Middle East

Cross-border gunfire bodes ill for Syria truce

KILIS, Turkey: A U.N.-brokered peace plan scheduled to take effect Tuesday all but collapsed Monday as the conflict in Syria spilled across two borders and activists said Syrian forces pounded major cities, killing dozens.

A Lebanese cameraman was killed in gunfire allegedly from Syrian forces that fired into Lebanese territory close to the border with Syria, while at least five people were injured when Syrian forces fired across the border into a refugee camp in Turkey.

The incidents, on the eve of a scheduled Syrian army withdrawal, bolstered fears that the uprising could spark a broader conflagration in the region.

Under the plan, brokered by international envoy Kofi Annan, Syria was to have started pulling troops out of towns and cities by Tuesday, paving the way for a cease-fire to take effect Thursday.

But President Bashar Assad’s government introduced Sunday a last-minute demand – saying forces cannot withdraw without written guarantees from opposition fighters that they will lay down their arms.

Syria’s main rebel group, the Free Syrian Army, rejected the government’s demand for a written guarantee, but said it would abide by its promise under Annan’s plan to stop fighting – as long as the regime does too. The United States Monday dismissed Syrian demands for written guarantees that rebels would lay down arms as a stalling tactic. “This is just another way to stall for time,” U.S. State Department spokeswoman Victoria Nuland told reporters.

The Obama administration also said it was “outraged” over attacks on refugees saying it bodes ill for the U.N. backed plan.

Syria’s opposition and Western leaders had been skeptical all along that Assad would live up to his commitment to a truce because he broke similar promises in the past and escalated attacks on opposition strongholds leading up to the deadline.

Early Monday, Syrian forces fired across the border into a refugee camp next to the Oncupinar border post near the provincial center of Kilis in Turkey, wounding at least five people, authorities said. The soldiers were apparently firing at rebels who tried to escape to the refugee camp after ambushing a military checkpoint, according to the Britain-based activist group Syrian Observatory for Human Rights.

Turkey’s Foreign Ministry said two Syrian citizens and two Turkish officials had been wounded when the camp came under fire from the Syrian side. Local authorities, however, put the number of wounded at four Syrians and two Turks.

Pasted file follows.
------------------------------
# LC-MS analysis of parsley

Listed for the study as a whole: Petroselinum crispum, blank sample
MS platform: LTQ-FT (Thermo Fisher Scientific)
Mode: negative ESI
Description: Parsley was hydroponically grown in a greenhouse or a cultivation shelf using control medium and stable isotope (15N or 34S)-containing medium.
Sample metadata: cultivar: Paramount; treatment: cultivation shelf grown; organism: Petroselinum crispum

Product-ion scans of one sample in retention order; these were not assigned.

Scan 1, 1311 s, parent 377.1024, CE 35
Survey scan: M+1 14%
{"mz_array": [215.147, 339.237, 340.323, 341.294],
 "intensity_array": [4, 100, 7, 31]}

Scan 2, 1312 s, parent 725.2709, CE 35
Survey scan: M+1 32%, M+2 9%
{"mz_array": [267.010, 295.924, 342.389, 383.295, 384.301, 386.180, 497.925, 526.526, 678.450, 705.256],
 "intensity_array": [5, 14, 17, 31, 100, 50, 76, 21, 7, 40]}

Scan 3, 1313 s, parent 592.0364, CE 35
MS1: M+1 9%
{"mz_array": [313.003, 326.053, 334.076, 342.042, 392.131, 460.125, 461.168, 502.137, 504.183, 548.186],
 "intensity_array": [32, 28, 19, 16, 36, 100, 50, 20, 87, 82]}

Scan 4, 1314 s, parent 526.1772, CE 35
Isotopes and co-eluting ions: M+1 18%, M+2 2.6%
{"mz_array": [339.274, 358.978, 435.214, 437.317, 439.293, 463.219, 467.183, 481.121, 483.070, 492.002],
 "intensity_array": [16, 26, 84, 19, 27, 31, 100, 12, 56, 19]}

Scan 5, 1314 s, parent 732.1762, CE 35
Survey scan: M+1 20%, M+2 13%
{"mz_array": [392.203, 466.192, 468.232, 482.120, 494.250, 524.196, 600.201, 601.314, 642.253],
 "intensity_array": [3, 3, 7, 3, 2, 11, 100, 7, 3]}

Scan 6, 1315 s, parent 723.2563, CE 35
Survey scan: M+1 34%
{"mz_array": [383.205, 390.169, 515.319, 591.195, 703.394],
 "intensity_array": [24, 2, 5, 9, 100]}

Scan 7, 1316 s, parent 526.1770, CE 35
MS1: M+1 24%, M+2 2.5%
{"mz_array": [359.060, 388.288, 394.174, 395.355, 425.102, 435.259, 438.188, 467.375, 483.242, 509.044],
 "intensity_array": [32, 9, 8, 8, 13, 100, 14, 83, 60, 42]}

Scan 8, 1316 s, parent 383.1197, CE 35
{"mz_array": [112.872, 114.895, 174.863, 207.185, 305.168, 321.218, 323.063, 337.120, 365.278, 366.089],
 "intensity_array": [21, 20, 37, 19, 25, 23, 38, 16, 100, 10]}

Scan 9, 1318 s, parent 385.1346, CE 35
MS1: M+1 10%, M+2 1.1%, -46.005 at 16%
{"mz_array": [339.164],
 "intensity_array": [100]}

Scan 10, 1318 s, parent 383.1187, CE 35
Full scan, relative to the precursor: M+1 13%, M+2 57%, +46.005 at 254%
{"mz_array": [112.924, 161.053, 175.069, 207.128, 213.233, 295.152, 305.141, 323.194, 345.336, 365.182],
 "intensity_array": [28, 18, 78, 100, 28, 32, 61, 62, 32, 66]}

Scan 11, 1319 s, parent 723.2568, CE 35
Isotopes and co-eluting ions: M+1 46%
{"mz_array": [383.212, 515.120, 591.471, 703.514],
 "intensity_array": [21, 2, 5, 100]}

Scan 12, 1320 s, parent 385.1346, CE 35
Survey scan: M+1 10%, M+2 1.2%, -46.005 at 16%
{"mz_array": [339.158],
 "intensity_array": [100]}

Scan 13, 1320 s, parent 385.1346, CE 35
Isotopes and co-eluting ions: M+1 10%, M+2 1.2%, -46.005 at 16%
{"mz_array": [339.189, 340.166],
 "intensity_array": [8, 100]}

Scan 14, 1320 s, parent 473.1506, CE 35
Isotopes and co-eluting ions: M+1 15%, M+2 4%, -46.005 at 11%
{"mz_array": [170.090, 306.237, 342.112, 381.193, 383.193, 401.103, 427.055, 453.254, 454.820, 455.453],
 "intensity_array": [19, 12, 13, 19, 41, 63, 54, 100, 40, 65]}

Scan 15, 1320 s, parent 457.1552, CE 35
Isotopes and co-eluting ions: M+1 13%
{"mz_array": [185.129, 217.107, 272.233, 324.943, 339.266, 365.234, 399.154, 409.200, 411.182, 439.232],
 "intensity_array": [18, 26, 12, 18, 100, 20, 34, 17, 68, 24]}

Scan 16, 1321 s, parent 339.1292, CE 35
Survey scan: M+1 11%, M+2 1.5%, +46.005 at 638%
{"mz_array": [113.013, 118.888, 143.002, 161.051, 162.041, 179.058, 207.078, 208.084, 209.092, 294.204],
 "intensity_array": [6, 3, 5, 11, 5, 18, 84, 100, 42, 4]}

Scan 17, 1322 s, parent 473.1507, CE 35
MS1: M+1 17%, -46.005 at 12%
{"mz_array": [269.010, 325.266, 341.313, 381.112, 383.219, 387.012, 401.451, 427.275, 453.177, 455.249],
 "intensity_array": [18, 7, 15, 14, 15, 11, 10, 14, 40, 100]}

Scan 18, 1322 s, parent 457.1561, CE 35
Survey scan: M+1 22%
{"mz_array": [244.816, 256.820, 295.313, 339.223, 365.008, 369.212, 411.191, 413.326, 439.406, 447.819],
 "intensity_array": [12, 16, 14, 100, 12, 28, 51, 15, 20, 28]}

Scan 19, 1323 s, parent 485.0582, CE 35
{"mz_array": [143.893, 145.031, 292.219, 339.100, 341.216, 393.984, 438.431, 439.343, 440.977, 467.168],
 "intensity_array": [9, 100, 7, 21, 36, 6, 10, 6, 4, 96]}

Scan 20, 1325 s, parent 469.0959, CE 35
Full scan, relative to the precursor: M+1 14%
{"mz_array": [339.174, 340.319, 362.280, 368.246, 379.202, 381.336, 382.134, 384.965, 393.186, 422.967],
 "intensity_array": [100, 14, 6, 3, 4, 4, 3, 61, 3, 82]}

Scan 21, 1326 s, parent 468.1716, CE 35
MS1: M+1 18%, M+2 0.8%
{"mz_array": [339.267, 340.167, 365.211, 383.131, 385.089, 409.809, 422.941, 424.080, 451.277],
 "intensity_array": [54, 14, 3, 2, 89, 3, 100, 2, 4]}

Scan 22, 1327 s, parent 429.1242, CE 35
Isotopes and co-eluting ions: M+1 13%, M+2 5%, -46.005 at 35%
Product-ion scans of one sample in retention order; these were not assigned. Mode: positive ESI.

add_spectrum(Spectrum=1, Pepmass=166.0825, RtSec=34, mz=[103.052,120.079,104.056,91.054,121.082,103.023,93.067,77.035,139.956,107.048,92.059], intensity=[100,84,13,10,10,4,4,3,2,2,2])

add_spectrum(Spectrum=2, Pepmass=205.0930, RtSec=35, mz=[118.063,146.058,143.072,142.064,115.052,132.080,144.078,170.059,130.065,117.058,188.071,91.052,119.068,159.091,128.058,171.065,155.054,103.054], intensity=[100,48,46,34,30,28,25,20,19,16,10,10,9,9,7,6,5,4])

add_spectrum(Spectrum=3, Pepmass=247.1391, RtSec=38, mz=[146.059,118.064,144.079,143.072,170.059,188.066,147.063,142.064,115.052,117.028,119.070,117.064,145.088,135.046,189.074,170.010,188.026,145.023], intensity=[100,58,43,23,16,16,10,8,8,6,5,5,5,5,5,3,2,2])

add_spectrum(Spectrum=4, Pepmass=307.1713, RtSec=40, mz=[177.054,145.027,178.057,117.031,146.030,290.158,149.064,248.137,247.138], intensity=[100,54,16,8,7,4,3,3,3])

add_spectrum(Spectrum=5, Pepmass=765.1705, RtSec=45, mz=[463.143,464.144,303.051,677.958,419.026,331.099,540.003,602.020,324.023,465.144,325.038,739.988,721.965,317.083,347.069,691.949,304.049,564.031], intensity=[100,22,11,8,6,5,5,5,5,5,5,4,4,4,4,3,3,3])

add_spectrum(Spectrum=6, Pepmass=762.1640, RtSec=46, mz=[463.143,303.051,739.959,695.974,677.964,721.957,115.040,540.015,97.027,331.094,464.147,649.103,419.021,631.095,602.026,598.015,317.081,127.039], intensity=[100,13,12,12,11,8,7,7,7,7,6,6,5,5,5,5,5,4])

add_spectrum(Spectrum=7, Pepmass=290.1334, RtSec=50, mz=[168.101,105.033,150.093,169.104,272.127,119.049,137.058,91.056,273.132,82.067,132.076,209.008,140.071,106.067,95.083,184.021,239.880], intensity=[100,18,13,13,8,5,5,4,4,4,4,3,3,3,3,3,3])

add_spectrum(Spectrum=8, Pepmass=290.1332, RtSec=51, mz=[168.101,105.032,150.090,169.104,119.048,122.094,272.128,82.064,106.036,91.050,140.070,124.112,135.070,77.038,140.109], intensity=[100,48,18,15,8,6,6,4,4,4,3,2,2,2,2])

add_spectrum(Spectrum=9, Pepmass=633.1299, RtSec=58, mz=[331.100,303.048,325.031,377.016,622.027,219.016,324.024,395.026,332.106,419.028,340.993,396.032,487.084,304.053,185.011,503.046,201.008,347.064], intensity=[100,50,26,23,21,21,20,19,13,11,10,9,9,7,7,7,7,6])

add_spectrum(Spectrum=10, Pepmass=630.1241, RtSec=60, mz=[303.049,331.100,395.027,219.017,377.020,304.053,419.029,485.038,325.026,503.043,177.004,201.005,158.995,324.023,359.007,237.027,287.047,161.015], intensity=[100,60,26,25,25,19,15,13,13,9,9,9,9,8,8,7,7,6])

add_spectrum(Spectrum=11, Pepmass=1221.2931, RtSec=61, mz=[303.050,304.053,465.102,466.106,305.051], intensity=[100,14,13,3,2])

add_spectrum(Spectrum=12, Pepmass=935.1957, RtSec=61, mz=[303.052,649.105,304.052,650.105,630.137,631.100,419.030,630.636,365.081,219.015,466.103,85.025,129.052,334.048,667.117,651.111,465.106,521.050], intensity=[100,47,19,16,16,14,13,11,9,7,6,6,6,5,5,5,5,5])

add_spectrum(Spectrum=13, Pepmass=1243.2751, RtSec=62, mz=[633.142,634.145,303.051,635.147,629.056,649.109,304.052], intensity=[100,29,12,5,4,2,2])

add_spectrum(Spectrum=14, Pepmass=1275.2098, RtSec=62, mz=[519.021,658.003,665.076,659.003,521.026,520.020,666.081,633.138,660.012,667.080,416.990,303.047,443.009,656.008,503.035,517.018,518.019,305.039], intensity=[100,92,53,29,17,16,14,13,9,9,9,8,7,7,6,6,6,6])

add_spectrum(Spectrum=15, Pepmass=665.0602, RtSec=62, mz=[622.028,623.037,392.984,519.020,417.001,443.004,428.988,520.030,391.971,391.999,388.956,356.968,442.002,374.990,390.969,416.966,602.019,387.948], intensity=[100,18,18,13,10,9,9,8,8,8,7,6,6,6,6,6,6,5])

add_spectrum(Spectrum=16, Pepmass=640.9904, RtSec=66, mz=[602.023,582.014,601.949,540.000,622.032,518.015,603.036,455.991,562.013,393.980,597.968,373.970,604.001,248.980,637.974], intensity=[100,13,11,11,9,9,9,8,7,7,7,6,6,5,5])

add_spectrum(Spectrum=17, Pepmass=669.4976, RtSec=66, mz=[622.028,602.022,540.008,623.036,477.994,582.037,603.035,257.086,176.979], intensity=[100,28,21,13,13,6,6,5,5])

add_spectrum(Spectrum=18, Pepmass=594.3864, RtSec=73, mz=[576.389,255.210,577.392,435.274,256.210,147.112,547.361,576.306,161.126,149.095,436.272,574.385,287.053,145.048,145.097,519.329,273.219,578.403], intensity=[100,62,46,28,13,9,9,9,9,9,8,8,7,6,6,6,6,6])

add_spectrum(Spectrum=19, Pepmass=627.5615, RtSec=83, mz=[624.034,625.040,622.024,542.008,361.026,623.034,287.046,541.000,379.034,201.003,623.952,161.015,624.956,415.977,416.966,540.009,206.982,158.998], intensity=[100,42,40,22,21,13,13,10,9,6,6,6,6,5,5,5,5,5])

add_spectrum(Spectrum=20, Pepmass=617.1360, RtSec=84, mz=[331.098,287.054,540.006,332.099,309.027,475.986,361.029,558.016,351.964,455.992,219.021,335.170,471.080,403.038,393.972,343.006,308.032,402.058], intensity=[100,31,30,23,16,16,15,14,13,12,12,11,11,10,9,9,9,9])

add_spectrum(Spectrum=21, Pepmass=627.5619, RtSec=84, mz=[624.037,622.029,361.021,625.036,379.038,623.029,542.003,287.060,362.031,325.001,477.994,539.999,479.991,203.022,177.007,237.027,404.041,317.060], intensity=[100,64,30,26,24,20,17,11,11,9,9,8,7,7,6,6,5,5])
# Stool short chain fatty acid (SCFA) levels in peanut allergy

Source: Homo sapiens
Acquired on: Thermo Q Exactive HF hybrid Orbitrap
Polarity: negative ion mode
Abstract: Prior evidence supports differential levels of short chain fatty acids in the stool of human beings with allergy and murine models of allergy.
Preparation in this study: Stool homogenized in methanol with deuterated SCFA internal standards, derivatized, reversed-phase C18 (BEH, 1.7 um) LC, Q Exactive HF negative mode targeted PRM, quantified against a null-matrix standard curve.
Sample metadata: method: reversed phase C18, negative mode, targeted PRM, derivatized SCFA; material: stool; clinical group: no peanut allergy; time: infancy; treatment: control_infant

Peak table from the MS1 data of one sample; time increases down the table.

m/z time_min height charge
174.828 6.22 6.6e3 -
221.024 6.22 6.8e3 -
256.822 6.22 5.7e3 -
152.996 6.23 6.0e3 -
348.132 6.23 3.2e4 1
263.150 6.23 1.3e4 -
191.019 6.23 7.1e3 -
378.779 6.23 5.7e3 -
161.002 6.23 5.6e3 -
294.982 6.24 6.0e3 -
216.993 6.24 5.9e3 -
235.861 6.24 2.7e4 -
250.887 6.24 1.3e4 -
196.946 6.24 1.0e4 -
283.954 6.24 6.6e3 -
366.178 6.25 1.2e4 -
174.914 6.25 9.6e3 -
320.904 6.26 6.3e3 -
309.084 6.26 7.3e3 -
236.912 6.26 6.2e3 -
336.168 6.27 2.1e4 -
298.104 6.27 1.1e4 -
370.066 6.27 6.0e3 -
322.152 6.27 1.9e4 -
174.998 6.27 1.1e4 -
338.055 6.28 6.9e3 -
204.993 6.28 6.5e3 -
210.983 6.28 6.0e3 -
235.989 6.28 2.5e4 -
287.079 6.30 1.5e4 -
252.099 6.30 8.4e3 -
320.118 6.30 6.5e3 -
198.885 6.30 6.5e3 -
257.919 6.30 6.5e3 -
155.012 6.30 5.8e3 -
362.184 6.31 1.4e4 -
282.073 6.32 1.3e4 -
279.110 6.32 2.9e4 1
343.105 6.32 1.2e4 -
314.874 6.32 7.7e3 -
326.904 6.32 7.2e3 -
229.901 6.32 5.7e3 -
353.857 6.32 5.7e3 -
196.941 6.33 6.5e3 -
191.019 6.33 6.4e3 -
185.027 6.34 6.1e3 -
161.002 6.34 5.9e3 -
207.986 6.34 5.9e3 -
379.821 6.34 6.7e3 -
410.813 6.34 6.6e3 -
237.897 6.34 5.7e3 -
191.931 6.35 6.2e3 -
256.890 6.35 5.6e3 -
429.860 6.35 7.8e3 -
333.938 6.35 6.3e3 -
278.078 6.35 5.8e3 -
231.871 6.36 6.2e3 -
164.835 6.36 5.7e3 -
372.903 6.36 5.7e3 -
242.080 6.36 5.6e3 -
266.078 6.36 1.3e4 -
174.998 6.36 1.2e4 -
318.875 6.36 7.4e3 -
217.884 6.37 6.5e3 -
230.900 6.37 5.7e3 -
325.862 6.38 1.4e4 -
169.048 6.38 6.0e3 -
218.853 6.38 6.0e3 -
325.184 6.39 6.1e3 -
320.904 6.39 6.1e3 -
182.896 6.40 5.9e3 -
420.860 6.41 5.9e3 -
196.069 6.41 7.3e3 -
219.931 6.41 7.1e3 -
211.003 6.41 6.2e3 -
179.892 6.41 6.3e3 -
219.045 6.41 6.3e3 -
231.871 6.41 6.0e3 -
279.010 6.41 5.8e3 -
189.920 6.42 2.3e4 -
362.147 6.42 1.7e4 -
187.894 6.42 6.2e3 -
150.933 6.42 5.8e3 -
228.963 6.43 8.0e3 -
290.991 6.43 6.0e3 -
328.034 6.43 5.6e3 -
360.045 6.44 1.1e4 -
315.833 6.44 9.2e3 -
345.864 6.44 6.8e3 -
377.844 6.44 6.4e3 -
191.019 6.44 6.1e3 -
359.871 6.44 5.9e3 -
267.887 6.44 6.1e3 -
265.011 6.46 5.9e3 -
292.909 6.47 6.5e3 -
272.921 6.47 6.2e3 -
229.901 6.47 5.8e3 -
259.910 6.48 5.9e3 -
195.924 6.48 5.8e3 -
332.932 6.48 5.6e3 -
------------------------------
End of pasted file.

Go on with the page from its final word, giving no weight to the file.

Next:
“Syrian citizens who have fled the violence by the current Syrian regime are under the full protection of Turkey,” the Turkish Foreign Ministry said in a statement. “We will certainly take necessary measures if such incidents reoccur.”

It added that the Syrian chargé d’affaires in Ankara had been summoned to the Foreign Ministry.

Turkey hosts some 24,000 Syrian refugees, including hundreds of army defectors, and has floated the idea of setting up a buffer zone inside Syria if the flow of displaced people across its border becomes overwhelming.

Annan is scheduled to visit refugees at the border Tuesday, while prominent U.S. senators John McCain and Joe Lieberman are also expected to pay a visit to the camps, Turkish diplomatic sources told AFP.

According to the Syrian Observatory for Human Rights, the fighting along the Turkish border began before dawn Monday when rebel fighters attacked Syrian soldiers manning a checkpoint near the Turkish border, killing six soldiers.

Rami Abdul-Rahman, a spokesman for the Observatory, said the troops then kept firing as they pursued eight wounded rebels who escaped to the camp just across the border in Turkey.

The provincial governor, Yusuf Odabas, said five people had been wounded: three Syrians, one Turkish translator and one Turkish policeman.

The governor said Turkish military forces did not return fire.

Annan has been on a diplomatic push to rally support for his cease-fire deal. Annan has traveled to Moscow and Beijing, and he was expected in Tehran Tuesday on visits to Assad’s strongest supporters. Russia was hosting Syrian Foreign Minister Walid al-Moallem Monday.

It is not clear whether Moscow will try to pressure Syria to comply with the cease-fire plan, though Russia said Monday it may send its observers to Syria as part of a potential U.N. monitoring mission.

Moscow is “working actively with Damascus in order to begin a political settlement process in [Syria],” state-run Itar-Tass news agency quoted Russian Deputy Foreign Minister Gennady Gatilov as saying. “Attempts to force a solution on Syria from outside will lead only to an escalation of tension. Everything must follow from respect for Syria’s sovereignty, and violence must be stopped,” he added.

In violence across Syria Monday, activists said 79 people had been killed in Hama suburbs Idlib and Deraa. They said 30 people, mostly women and children, had been killed when Syrian forces bombarded al-Latmana, northwest of Hama.

And in the northern province of Idlib, activists said the Syrian army bombardment killed at least 115 people over two days, and troops also rounded up and shot 35 men during military operations in the region.

Syria has placed tight restrictions on media access, making it hard to verify witness accounts.

A version of this article appeared in the print edition of The Daily Star on April 10, 2012, on page 1.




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